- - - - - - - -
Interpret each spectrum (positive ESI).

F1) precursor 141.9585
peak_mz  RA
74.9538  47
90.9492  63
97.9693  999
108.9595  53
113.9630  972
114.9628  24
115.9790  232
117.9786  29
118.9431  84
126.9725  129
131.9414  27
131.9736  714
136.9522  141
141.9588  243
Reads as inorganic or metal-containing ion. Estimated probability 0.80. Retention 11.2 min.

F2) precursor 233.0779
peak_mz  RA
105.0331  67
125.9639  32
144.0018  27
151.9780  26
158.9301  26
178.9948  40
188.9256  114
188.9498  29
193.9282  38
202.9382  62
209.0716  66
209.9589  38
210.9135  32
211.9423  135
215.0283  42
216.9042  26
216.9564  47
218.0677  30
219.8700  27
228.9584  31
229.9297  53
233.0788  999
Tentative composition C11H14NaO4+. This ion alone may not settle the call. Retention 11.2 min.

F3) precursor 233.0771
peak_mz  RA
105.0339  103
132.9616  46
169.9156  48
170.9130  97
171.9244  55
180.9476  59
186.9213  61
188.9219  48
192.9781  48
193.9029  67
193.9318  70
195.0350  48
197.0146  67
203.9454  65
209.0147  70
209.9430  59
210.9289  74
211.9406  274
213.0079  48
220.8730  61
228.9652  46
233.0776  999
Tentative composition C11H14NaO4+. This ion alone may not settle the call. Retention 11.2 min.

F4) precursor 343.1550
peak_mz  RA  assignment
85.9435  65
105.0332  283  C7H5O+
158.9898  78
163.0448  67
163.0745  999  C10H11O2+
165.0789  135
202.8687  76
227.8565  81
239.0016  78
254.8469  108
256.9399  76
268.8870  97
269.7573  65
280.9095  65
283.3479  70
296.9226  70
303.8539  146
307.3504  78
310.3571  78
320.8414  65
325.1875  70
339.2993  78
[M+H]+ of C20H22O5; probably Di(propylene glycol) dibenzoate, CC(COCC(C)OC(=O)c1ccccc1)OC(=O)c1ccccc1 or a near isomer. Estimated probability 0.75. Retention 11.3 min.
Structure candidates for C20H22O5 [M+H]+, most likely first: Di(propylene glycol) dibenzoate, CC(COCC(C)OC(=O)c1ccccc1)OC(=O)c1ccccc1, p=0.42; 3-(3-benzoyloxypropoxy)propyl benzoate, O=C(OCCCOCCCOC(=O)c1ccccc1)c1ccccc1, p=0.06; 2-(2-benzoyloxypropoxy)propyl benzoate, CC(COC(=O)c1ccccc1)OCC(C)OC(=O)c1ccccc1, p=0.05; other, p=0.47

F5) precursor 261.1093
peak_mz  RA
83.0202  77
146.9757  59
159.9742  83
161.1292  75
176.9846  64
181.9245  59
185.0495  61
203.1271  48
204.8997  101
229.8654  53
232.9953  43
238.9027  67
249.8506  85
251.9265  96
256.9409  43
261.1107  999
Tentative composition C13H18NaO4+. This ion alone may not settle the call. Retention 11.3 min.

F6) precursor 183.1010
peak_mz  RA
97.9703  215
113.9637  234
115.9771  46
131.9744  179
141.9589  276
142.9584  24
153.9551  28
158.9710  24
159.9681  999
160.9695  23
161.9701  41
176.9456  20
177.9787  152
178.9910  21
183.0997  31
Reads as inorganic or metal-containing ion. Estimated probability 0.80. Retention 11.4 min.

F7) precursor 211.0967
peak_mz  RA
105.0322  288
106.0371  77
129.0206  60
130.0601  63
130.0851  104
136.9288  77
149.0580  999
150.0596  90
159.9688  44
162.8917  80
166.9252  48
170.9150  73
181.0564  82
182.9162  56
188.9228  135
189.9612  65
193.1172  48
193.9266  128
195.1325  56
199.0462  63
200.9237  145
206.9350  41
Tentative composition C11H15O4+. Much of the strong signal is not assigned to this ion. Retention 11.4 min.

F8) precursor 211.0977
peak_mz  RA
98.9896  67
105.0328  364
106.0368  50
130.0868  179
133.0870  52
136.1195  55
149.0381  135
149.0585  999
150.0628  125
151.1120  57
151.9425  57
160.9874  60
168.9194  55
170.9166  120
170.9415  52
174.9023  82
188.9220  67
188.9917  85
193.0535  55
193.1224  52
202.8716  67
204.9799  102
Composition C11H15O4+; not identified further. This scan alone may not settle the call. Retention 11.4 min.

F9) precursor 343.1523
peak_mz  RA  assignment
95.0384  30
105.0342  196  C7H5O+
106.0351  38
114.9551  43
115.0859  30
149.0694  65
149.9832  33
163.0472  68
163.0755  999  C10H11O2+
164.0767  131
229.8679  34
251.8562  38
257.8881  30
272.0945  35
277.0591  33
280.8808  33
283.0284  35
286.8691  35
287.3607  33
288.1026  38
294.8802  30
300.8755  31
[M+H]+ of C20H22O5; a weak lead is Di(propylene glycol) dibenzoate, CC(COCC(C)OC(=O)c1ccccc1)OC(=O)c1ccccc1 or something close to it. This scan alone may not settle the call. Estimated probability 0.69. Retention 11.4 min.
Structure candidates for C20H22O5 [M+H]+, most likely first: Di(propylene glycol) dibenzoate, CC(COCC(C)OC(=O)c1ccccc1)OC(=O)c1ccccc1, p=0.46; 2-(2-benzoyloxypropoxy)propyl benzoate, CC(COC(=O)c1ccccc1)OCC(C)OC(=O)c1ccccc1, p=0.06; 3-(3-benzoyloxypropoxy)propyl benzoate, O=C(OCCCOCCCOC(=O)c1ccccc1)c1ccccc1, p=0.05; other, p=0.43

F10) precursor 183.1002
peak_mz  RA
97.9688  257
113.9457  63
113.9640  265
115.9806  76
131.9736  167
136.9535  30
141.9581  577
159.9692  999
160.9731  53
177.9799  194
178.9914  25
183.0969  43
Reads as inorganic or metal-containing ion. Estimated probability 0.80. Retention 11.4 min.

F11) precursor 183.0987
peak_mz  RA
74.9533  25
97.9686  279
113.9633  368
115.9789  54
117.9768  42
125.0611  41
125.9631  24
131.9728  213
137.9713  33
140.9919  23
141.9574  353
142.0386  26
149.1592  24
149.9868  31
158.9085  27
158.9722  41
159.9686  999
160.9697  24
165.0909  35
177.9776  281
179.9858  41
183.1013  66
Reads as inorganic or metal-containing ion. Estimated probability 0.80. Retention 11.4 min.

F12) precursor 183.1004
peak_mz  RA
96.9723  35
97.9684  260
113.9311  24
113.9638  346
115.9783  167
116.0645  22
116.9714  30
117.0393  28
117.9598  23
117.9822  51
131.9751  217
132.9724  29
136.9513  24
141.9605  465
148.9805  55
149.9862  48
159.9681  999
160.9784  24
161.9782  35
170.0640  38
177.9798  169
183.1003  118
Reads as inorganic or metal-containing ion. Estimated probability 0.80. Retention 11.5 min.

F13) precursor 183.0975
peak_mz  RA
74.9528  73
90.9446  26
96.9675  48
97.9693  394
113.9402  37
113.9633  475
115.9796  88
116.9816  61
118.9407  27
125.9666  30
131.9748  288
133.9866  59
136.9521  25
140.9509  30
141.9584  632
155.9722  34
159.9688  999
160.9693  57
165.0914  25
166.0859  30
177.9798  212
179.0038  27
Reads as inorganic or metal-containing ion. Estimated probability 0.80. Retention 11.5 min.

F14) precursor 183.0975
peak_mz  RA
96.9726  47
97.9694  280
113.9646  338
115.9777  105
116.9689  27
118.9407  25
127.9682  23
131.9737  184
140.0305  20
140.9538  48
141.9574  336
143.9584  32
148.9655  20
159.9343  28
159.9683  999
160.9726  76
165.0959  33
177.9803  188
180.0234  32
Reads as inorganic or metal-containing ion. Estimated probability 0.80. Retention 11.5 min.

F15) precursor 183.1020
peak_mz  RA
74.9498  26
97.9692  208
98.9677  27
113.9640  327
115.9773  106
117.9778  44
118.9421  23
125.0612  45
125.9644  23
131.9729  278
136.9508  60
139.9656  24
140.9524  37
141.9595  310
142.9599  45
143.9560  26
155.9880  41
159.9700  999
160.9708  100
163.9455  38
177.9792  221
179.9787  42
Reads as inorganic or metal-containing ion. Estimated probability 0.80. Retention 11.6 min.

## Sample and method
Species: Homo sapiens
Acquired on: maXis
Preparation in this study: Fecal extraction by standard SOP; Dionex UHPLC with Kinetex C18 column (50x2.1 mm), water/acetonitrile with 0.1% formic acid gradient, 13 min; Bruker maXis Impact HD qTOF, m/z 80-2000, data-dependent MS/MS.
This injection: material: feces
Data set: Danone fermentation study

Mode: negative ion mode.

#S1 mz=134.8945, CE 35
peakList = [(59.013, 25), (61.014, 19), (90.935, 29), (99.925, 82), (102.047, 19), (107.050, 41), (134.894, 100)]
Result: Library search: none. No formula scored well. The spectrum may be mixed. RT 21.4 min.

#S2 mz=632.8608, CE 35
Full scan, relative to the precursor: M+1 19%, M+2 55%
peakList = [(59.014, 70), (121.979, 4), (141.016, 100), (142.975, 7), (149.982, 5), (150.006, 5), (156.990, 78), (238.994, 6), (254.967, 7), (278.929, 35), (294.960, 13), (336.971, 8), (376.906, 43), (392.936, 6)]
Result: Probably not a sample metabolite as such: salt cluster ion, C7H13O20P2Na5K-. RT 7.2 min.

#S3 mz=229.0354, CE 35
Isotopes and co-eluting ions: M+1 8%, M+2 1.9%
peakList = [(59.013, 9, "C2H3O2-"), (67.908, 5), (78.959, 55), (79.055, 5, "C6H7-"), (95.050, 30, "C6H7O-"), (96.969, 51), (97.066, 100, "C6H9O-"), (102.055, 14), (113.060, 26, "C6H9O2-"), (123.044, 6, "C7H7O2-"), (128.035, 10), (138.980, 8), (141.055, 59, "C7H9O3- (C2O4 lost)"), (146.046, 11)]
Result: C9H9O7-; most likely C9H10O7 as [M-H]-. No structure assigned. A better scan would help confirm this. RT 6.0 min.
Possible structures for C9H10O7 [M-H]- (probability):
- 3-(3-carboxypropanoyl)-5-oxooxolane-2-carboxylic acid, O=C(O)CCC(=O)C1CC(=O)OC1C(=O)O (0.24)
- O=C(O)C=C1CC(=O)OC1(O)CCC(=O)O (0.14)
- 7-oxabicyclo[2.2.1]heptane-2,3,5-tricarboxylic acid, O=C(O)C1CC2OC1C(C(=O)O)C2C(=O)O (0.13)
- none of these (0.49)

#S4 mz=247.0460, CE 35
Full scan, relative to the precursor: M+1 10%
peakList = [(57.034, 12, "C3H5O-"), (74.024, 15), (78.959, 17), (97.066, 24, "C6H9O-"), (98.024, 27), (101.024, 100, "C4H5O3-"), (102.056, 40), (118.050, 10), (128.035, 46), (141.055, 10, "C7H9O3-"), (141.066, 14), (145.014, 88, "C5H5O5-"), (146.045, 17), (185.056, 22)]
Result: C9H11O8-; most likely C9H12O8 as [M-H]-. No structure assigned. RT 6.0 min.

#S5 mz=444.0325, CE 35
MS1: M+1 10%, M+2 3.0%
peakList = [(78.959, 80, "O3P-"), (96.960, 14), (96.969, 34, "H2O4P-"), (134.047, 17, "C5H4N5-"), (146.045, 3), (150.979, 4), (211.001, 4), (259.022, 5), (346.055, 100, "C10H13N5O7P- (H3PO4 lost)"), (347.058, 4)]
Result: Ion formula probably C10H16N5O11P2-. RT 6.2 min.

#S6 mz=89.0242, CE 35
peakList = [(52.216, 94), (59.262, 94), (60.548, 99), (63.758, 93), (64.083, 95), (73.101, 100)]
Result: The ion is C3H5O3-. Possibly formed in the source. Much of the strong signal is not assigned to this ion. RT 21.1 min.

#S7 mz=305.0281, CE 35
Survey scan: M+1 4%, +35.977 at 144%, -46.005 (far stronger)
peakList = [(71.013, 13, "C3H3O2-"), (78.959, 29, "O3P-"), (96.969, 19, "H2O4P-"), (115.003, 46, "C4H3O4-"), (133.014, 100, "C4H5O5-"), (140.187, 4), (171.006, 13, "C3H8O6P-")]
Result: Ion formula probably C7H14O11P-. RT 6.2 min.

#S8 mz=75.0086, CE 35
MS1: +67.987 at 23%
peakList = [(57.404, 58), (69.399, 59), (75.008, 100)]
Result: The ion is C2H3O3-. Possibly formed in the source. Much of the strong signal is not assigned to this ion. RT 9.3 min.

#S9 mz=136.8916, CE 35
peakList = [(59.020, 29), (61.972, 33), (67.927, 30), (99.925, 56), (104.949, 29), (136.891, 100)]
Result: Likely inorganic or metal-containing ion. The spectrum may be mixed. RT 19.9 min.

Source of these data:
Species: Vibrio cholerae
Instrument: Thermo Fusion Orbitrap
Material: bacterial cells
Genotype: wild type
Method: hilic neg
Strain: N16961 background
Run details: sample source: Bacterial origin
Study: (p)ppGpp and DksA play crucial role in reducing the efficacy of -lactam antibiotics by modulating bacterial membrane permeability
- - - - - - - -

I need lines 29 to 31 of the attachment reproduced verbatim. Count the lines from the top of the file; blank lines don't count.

193.9282  38
202.9382  62
209.0716  66